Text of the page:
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Webworm hackers use Windows-based RATs for cyber espionage
A threat actor identified as Webworm is using Windows-based remote access trojans for cyber espionage.
The Symantec Threat Hunter team identified cases where the attacker targeted an IT service provider operating in several Asian countries. The researchers also identified three RATs used by the attacker.
“The group has developed customized versions of three older remote access trojans (RATs), including Trochilus RAT, Gh0st RAT and 9002 RAT,” the Threat Hunter team said.
Tbe backdoors are associated with Chinese threat actors such as Stone Panda (APT10), Aurora Panda (APT17), Emissary Panda (APT27), and Judgment Panda (APT31) and others.
Webworm has been active since 2017. Malware attack chains include the use of dropper malware that houses a loader designed to launch modified versions of Trochilus, Gh0st, and 9002 remote access trojans. Most of the changes are intended to evade detection.
“Webworm’s use of customized versions of older and in some cases open source malware, as well as code overlaps with the group known as Space Pirates, suggest that they may be the same threat group. However, the common use of these types of tools and the exchange of tools between groups in this region can obscure the traces of distinct threat groups, which is likely one of the reasons why this approach is adopted, another being cost, as developing sophisticated malware can be expensive in terms of both money and time,” the researchers said.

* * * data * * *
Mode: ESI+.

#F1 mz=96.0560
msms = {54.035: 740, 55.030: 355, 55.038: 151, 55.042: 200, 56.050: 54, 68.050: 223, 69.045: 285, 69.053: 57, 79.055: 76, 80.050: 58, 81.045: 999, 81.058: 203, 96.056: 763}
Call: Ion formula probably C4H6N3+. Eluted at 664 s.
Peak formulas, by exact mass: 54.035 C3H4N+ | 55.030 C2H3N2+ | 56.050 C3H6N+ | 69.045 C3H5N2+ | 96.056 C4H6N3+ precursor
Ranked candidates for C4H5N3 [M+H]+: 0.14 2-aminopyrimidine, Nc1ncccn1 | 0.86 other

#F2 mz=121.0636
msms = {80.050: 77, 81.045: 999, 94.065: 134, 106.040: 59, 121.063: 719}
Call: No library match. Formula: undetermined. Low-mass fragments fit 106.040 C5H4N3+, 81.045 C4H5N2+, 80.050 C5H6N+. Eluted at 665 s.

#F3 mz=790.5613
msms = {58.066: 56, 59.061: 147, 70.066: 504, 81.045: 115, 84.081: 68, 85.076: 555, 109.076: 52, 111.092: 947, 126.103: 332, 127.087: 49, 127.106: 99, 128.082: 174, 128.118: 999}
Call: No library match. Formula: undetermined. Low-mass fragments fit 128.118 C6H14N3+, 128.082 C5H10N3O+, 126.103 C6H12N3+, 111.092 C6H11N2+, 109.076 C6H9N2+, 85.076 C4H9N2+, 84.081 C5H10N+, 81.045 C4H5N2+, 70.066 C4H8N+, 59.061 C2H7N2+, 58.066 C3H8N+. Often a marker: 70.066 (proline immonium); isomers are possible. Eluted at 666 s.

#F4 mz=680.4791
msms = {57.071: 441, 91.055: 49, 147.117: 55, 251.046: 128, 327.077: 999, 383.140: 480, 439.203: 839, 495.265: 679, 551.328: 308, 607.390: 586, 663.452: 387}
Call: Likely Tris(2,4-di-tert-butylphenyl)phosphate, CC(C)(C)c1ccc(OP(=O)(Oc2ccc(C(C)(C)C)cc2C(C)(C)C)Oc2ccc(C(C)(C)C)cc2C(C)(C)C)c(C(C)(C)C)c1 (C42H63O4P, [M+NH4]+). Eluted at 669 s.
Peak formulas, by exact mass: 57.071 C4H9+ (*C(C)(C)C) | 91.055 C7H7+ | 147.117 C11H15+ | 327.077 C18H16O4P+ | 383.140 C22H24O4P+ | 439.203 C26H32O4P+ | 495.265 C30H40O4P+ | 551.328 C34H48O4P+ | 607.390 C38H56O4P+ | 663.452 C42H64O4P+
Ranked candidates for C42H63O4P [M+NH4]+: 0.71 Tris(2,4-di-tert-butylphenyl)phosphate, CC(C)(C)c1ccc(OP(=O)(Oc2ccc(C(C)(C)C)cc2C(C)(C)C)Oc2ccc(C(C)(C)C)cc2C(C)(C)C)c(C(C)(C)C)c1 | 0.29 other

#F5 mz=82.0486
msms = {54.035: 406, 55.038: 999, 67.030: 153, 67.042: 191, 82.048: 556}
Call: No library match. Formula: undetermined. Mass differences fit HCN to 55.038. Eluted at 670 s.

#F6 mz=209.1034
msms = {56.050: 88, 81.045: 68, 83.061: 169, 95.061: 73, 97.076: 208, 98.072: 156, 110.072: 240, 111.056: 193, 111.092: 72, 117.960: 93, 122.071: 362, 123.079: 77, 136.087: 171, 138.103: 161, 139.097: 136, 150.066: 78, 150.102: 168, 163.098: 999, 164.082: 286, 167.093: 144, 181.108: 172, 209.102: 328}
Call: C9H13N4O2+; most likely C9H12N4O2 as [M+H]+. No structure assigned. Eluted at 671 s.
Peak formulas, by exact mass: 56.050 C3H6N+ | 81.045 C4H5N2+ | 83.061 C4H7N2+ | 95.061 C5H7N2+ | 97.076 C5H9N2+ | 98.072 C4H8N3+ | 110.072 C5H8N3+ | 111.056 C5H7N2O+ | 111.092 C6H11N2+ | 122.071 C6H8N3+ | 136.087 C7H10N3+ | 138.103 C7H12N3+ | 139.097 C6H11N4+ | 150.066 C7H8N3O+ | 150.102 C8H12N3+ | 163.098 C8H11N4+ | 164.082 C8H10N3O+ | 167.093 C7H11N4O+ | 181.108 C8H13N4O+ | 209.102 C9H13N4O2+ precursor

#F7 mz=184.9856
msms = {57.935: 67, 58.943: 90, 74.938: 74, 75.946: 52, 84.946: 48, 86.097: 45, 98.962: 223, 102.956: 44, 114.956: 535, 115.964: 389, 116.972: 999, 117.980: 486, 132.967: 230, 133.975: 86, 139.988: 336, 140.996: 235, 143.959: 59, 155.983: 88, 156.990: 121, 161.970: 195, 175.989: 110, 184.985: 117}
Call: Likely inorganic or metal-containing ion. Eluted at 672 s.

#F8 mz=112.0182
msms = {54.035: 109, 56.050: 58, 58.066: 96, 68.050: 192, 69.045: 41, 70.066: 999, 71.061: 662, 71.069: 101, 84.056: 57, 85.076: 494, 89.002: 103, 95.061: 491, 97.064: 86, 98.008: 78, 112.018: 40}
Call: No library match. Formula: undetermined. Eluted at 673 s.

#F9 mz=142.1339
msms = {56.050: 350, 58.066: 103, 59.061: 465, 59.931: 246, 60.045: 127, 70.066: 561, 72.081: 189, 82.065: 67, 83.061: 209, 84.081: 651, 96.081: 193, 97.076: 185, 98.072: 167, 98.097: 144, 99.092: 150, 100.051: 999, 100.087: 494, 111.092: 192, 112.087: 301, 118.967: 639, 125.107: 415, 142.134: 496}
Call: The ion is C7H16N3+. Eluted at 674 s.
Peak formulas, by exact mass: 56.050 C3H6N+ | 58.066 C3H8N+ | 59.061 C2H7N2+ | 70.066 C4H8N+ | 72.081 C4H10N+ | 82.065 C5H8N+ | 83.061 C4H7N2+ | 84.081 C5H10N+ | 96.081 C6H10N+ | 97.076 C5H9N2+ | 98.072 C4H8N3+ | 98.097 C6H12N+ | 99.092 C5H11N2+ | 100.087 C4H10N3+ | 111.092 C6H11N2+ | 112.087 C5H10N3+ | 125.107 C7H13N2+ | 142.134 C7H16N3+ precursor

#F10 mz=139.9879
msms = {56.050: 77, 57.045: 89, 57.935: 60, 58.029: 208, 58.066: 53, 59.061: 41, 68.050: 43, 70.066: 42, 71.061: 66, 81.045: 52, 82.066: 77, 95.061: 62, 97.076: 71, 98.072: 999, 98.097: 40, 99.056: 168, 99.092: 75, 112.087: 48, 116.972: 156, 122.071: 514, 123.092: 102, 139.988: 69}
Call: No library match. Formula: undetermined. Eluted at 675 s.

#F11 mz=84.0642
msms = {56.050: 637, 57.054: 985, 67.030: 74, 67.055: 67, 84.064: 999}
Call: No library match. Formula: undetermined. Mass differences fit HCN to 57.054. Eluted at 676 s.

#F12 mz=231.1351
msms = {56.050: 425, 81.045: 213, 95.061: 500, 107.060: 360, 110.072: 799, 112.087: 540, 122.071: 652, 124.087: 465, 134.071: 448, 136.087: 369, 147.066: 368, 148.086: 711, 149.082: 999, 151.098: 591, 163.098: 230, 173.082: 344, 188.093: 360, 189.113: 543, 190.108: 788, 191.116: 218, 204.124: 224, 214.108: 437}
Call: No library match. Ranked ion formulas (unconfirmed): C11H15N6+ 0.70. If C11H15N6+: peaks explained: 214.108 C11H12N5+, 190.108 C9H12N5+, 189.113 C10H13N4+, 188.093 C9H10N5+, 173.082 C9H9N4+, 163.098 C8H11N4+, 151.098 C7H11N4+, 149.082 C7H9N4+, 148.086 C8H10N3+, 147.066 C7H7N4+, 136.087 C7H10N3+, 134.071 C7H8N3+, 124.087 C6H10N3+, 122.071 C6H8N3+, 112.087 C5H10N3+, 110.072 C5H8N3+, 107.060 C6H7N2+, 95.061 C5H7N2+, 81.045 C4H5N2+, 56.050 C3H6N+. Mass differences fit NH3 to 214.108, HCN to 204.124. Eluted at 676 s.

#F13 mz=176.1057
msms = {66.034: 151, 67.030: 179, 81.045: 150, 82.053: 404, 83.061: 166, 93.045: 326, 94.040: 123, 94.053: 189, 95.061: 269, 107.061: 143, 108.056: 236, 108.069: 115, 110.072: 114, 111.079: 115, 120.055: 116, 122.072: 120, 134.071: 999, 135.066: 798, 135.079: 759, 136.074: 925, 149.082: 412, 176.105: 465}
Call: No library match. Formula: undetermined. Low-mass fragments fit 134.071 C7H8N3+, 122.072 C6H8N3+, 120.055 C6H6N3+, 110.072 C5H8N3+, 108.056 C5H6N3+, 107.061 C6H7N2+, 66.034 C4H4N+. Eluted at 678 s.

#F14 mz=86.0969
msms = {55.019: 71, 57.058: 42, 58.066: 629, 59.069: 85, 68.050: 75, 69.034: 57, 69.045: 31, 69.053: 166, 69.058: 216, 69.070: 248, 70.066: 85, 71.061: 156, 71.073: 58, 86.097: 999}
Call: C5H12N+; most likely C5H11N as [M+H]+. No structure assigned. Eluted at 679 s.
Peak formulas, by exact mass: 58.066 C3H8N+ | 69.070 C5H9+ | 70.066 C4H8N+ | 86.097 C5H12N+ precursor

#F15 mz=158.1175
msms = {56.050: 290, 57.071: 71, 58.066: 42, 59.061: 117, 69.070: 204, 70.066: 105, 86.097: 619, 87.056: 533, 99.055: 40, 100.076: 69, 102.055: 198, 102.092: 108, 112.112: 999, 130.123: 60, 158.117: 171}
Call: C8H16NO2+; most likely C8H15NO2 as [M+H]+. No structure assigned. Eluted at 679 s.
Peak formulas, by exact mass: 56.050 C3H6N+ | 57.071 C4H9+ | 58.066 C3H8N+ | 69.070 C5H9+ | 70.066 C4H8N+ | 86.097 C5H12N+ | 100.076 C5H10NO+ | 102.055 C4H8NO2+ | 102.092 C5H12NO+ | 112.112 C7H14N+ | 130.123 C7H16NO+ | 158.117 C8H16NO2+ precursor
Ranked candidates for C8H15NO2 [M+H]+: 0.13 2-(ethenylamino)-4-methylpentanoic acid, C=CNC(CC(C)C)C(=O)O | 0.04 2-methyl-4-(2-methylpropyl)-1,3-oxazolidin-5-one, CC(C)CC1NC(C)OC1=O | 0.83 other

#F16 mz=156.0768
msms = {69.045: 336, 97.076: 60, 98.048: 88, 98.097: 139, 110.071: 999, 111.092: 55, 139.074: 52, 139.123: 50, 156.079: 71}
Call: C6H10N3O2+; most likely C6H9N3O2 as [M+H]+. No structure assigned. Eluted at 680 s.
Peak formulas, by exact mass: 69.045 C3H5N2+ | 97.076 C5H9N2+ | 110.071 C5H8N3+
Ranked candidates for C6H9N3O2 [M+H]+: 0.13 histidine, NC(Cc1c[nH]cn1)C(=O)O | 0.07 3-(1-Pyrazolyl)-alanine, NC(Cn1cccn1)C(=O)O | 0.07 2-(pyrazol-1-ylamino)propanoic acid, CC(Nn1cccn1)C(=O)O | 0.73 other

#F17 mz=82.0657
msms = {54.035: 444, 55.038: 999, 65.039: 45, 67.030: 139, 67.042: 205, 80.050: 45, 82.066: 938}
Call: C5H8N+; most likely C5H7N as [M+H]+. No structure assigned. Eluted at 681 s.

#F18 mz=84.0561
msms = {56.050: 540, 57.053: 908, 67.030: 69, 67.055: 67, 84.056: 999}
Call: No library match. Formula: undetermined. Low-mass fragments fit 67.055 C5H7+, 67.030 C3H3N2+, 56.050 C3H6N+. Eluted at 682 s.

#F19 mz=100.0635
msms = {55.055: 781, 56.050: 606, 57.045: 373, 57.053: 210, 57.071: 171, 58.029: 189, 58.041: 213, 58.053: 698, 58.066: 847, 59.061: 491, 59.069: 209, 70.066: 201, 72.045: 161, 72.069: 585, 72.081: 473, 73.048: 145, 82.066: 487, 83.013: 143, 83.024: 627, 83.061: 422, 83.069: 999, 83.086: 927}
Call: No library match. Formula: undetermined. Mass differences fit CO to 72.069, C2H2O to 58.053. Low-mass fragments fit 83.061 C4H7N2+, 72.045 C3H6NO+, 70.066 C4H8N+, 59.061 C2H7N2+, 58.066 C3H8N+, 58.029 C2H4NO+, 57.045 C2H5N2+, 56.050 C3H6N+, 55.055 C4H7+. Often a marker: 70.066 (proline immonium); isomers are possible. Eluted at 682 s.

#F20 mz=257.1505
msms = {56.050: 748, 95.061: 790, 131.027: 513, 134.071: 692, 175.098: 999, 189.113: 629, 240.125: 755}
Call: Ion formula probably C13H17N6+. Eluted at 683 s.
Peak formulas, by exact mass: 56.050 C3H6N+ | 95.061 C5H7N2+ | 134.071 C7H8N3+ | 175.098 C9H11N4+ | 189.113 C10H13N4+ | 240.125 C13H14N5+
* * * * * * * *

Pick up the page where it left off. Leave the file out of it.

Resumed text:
Webworm threat actor exhibit tactical overlaps with another new adversarial identified as Space Pirates. As part of its operation, Space Pirates crosses with previously identified Chinese espionage activities such as Wicked Panda (APT41), Mustang Panda, Dagger Panda (RedFoxtrot), Colorful Panda (TA428), and Night Dragon. Its connection to these groups is possible due to the shared usage of post-exploitation modular RATs such as PlugX and ShadowPad.
It is important that organizations use the latest version of every software applications in use. Every vulnerability should also be patched.
The sources for this piece include an article in TheHackerNews.